Challenging times for the Myanmar Mission

Mark Raper SJ, President, Jesuit Conference of Asia Pacific
Social and Pastoral Bulletin issue: No. 171 / June 15th, 2013

Many may have thought the battle won when Aung San Suu Kyi was free to appear in public, when hundreds of political prisoners were released, when dissidents were free to return home from exile abroad, when censorship and sanctions were lifted, when elections were held, and as parliament sits to draft a new constitution. In reality the work of rebuilding Myanmar is just beginning.

After half a century of brutal mismanagement and appalling leadership, myriad resentments simmer. Decades of neglect in education, health care, social welfare, and infrastructure cannot be overcome in an instant. As the dictatorship eases control on its own citizens, people seize the opportunity to protest the injuries and injustices they have suffered. As self-expression becomes more common, powerful ethnic, religious and cultural frameworks are evident, and fanaticism, racial disagreements, and old envies are rehearsed.

The treatment of the Rohingya, the response to the escalating attacks on Muslims in Myanmar, the capacity to achieve a peaceful settlement in the Kachin war, the ability to find harmony among many ethnic and racial groups, will test not only the new Myanmar regime of Thein Sein, but also its newfound friends, the many countries and companies now enjoying a honeymoon of new investment possibilities in the country. In this context, new social restraint, new skills of negotiation, new efforts for building community and for protecting the environment are sorely needed.

MyanmarThe Church in Myanmar is awakening to new opportunities and challenges. With few public services apart from seminaries and kindergartens, and a history of necessary isolation from authorities and other religions, the Church begins to learn to take its place in civil society. Now Church leaders have opportunities to develop friendships and trust, and to negotiate across many sectors of society.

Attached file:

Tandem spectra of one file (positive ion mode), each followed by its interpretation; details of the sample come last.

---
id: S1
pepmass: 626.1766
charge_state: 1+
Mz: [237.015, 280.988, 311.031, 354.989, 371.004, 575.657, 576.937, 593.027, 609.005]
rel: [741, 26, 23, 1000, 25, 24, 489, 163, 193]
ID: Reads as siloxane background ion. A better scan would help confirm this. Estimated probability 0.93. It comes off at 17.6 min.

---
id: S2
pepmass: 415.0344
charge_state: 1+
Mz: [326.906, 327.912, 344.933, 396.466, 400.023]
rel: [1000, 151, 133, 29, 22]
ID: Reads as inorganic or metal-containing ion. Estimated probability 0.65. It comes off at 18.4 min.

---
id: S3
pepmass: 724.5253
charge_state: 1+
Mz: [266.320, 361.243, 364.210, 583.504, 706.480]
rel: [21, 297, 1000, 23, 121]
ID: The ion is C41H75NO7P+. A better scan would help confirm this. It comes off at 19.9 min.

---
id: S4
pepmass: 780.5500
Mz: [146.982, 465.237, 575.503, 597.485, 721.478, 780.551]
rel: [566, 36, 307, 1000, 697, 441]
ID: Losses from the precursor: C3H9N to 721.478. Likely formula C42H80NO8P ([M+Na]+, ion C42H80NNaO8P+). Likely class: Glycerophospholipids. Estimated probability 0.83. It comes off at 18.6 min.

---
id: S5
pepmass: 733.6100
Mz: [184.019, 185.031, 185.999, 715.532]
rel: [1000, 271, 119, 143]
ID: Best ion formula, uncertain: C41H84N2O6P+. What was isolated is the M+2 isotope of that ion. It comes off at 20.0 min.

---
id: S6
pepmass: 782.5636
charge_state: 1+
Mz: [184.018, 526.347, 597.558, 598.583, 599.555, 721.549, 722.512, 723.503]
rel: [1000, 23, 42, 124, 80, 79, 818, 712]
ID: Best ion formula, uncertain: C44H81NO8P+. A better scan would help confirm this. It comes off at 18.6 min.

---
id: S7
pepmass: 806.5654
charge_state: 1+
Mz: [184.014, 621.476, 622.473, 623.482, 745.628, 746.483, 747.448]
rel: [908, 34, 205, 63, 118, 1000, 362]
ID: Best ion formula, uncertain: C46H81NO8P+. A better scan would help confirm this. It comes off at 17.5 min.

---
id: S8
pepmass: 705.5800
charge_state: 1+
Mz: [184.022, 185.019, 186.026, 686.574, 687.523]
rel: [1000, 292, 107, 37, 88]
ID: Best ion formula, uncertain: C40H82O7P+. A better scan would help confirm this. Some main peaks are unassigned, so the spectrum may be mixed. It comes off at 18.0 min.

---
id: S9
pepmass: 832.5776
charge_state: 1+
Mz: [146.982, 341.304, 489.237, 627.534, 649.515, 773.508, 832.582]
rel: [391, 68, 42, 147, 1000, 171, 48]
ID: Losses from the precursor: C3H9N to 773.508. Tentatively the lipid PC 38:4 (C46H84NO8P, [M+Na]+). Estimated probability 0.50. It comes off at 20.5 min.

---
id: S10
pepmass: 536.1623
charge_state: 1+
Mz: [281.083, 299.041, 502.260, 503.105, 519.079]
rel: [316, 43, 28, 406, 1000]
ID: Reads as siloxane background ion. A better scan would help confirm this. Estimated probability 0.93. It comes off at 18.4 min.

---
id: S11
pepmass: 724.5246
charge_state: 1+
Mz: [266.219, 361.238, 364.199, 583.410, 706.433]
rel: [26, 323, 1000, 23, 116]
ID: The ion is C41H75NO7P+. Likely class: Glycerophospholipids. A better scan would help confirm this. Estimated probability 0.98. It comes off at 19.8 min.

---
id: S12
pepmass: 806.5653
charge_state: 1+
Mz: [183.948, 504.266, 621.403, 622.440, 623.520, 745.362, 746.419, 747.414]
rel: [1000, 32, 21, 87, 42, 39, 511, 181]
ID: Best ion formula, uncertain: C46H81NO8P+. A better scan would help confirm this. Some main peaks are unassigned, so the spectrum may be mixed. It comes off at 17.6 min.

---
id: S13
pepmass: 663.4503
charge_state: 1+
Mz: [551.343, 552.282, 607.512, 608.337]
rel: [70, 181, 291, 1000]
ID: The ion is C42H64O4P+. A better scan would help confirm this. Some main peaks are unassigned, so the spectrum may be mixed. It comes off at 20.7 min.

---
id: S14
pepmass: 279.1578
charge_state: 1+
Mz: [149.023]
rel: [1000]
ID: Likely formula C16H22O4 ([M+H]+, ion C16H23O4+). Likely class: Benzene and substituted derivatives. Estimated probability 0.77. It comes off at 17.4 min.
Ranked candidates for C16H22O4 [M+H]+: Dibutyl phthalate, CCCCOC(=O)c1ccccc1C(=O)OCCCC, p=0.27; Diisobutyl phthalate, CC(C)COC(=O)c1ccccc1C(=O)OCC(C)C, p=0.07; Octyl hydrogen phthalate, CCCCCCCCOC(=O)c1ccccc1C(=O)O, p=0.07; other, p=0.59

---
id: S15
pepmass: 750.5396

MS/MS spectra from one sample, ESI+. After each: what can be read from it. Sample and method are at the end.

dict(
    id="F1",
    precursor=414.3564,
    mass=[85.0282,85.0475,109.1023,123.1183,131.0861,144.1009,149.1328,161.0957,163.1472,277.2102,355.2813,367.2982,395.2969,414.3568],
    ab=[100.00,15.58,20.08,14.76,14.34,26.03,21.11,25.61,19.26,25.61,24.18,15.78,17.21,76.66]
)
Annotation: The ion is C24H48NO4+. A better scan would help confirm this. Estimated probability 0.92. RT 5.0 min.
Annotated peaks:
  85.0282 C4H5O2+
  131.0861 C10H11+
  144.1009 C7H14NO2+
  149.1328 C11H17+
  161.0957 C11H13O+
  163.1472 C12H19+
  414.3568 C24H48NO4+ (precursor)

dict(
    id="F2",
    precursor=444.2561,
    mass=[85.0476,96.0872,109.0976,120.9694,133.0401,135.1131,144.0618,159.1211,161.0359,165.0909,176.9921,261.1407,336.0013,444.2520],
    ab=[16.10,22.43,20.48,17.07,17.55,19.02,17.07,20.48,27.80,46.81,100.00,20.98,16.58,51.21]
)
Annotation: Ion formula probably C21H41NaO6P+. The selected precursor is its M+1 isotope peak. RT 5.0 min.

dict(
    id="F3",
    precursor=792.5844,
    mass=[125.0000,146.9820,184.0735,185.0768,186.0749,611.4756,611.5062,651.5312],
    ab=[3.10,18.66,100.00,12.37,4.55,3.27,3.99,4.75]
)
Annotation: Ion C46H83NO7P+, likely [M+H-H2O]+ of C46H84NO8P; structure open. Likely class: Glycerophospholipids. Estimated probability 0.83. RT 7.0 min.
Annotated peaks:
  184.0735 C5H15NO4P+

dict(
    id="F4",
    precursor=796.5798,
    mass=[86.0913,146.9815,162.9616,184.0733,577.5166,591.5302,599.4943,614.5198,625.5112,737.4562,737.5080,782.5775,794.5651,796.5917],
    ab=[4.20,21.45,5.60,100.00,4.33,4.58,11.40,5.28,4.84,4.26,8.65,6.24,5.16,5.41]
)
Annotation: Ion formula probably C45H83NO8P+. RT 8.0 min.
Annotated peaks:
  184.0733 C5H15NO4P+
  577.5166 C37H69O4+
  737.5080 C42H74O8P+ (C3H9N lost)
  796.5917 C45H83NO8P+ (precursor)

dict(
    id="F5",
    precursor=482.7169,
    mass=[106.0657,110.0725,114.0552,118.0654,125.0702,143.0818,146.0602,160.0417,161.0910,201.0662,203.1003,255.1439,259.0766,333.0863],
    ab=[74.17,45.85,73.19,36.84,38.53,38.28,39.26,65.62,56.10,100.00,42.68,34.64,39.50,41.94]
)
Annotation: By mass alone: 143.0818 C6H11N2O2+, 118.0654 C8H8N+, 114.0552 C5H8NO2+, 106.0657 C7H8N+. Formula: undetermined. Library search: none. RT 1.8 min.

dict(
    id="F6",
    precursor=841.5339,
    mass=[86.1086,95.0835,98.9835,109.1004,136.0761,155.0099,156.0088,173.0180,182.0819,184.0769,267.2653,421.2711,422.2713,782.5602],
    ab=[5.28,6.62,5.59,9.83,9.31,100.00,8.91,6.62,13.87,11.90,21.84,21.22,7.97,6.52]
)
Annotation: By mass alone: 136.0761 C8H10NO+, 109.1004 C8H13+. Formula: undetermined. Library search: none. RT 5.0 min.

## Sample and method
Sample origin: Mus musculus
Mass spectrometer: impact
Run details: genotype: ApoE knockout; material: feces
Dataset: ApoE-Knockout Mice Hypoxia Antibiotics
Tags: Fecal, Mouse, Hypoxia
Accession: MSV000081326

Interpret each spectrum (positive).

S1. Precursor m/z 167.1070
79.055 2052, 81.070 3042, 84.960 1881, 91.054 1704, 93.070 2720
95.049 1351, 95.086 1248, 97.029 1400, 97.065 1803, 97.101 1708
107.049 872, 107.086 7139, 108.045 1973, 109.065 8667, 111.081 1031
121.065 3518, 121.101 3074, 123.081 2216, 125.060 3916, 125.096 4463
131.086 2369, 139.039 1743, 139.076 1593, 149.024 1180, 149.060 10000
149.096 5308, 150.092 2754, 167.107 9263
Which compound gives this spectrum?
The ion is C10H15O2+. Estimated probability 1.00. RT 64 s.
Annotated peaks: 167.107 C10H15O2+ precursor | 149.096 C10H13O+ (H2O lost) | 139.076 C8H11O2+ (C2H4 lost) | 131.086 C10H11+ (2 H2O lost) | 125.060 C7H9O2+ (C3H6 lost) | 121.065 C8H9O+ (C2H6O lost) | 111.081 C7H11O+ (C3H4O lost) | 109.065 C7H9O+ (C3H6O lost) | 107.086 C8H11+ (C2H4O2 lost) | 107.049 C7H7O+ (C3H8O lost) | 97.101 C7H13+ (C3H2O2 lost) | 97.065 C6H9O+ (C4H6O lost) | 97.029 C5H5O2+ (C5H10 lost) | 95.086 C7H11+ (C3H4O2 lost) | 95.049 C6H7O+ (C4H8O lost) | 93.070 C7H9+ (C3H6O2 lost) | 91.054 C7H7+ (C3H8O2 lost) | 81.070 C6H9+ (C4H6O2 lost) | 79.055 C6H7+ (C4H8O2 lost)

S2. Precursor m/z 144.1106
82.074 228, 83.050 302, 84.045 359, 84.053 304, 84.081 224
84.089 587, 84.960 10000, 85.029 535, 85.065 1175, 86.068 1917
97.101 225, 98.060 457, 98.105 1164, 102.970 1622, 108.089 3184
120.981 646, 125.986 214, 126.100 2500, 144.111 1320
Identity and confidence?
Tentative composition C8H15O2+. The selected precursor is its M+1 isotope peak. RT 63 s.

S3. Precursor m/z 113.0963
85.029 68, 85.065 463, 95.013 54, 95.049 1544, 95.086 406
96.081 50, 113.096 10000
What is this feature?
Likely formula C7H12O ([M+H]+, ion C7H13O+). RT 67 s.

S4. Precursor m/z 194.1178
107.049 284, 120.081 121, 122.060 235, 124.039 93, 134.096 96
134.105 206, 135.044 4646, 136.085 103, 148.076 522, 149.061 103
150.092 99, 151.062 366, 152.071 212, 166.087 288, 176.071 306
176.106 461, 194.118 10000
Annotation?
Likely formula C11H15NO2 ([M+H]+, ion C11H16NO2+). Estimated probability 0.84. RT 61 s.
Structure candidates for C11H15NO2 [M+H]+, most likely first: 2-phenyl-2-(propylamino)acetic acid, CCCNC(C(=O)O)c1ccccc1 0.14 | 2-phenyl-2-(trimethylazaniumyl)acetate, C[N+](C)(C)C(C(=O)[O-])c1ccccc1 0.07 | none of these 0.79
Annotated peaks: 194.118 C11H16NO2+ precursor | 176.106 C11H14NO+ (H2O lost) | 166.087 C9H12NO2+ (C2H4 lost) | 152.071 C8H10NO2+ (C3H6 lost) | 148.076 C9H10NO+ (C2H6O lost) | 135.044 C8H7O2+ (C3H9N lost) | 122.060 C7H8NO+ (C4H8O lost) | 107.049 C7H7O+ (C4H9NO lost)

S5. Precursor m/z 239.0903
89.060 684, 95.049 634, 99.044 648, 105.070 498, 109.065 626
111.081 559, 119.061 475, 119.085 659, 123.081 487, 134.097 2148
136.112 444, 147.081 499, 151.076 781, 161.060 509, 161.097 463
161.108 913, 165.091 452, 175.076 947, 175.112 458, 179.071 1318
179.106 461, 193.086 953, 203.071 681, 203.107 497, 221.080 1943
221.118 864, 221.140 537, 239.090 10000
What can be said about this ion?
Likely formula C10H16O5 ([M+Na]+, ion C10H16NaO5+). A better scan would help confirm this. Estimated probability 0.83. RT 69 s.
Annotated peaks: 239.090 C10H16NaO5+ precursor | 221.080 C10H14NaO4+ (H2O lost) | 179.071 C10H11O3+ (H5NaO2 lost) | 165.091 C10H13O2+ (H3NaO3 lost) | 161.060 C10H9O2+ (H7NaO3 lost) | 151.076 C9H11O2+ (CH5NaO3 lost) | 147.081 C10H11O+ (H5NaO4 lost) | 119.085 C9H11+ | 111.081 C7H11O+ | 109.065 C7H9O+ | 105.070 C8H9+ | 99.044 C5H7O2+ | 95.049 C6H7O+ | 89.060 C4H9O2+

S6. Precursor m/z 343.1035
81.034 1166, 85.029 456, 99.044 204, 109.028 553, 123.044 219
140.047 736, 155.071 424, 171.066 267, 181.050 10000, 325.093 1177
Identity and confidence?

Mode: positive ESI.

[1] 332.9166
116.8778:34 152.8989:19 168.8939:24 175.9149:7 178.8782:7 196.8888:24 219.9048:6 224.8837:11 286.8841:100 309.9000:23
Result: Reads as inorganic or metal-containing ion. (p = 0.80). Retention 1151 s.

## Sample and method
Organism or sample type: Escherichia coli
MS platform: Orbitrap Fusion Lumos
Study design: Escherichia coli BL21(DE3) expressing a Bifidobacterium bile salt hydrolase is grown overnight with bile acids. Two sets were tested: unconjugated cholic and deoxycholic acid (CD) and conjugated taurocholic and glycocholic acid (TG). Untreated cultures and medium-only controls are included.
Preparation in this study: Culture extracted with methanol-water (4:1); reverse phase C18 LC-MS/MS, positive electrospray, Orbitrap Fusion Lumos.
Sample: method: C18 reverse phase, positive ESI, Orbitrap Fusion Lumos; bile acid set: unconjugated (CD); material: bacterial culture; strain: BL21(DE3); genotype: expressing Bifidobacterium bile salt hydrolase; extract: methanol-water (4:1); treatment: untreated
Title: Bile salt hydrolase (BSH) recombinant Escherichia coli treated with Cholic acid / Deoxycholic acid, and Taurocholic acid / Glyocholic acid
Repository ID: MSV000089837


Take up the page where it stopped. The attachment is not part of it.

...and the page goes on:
The challenges for the Myanmar Jesuit Mission in this context are also great. It is possibly too early to build institutions, but not too early to invest in people and their formation. Recently the mission hosted a visit by a number of provincials for a consultation on how the universal Society might cooperate with and support the mission. They met with Church and civil society members who outlined developments, challenges and opportunities within Myanmar.

The consultation considered our services to the Church, outreach activities to Myanmar society, and internal issues such as formation and governance.

There are more than 30 Myanmar Jesuits in formation, many of them studying in the Philippines and Indonesia. Quite a number will come home this year for some years of practical immersion in service of their people. The challenging times ahead in Myanmar over the coming decades will require qualities of diverse skills, discernment, discipline and deep self-knowledge not just in them but in all who are committed to building community, capacity in the young and harmony in society.

As Easter breaks open with the new light and hope of dawn, please join in prayer and practical support for the fledgling Myanmar Mission in its service of a country now emerging from a long, dark night of isolation and oppression.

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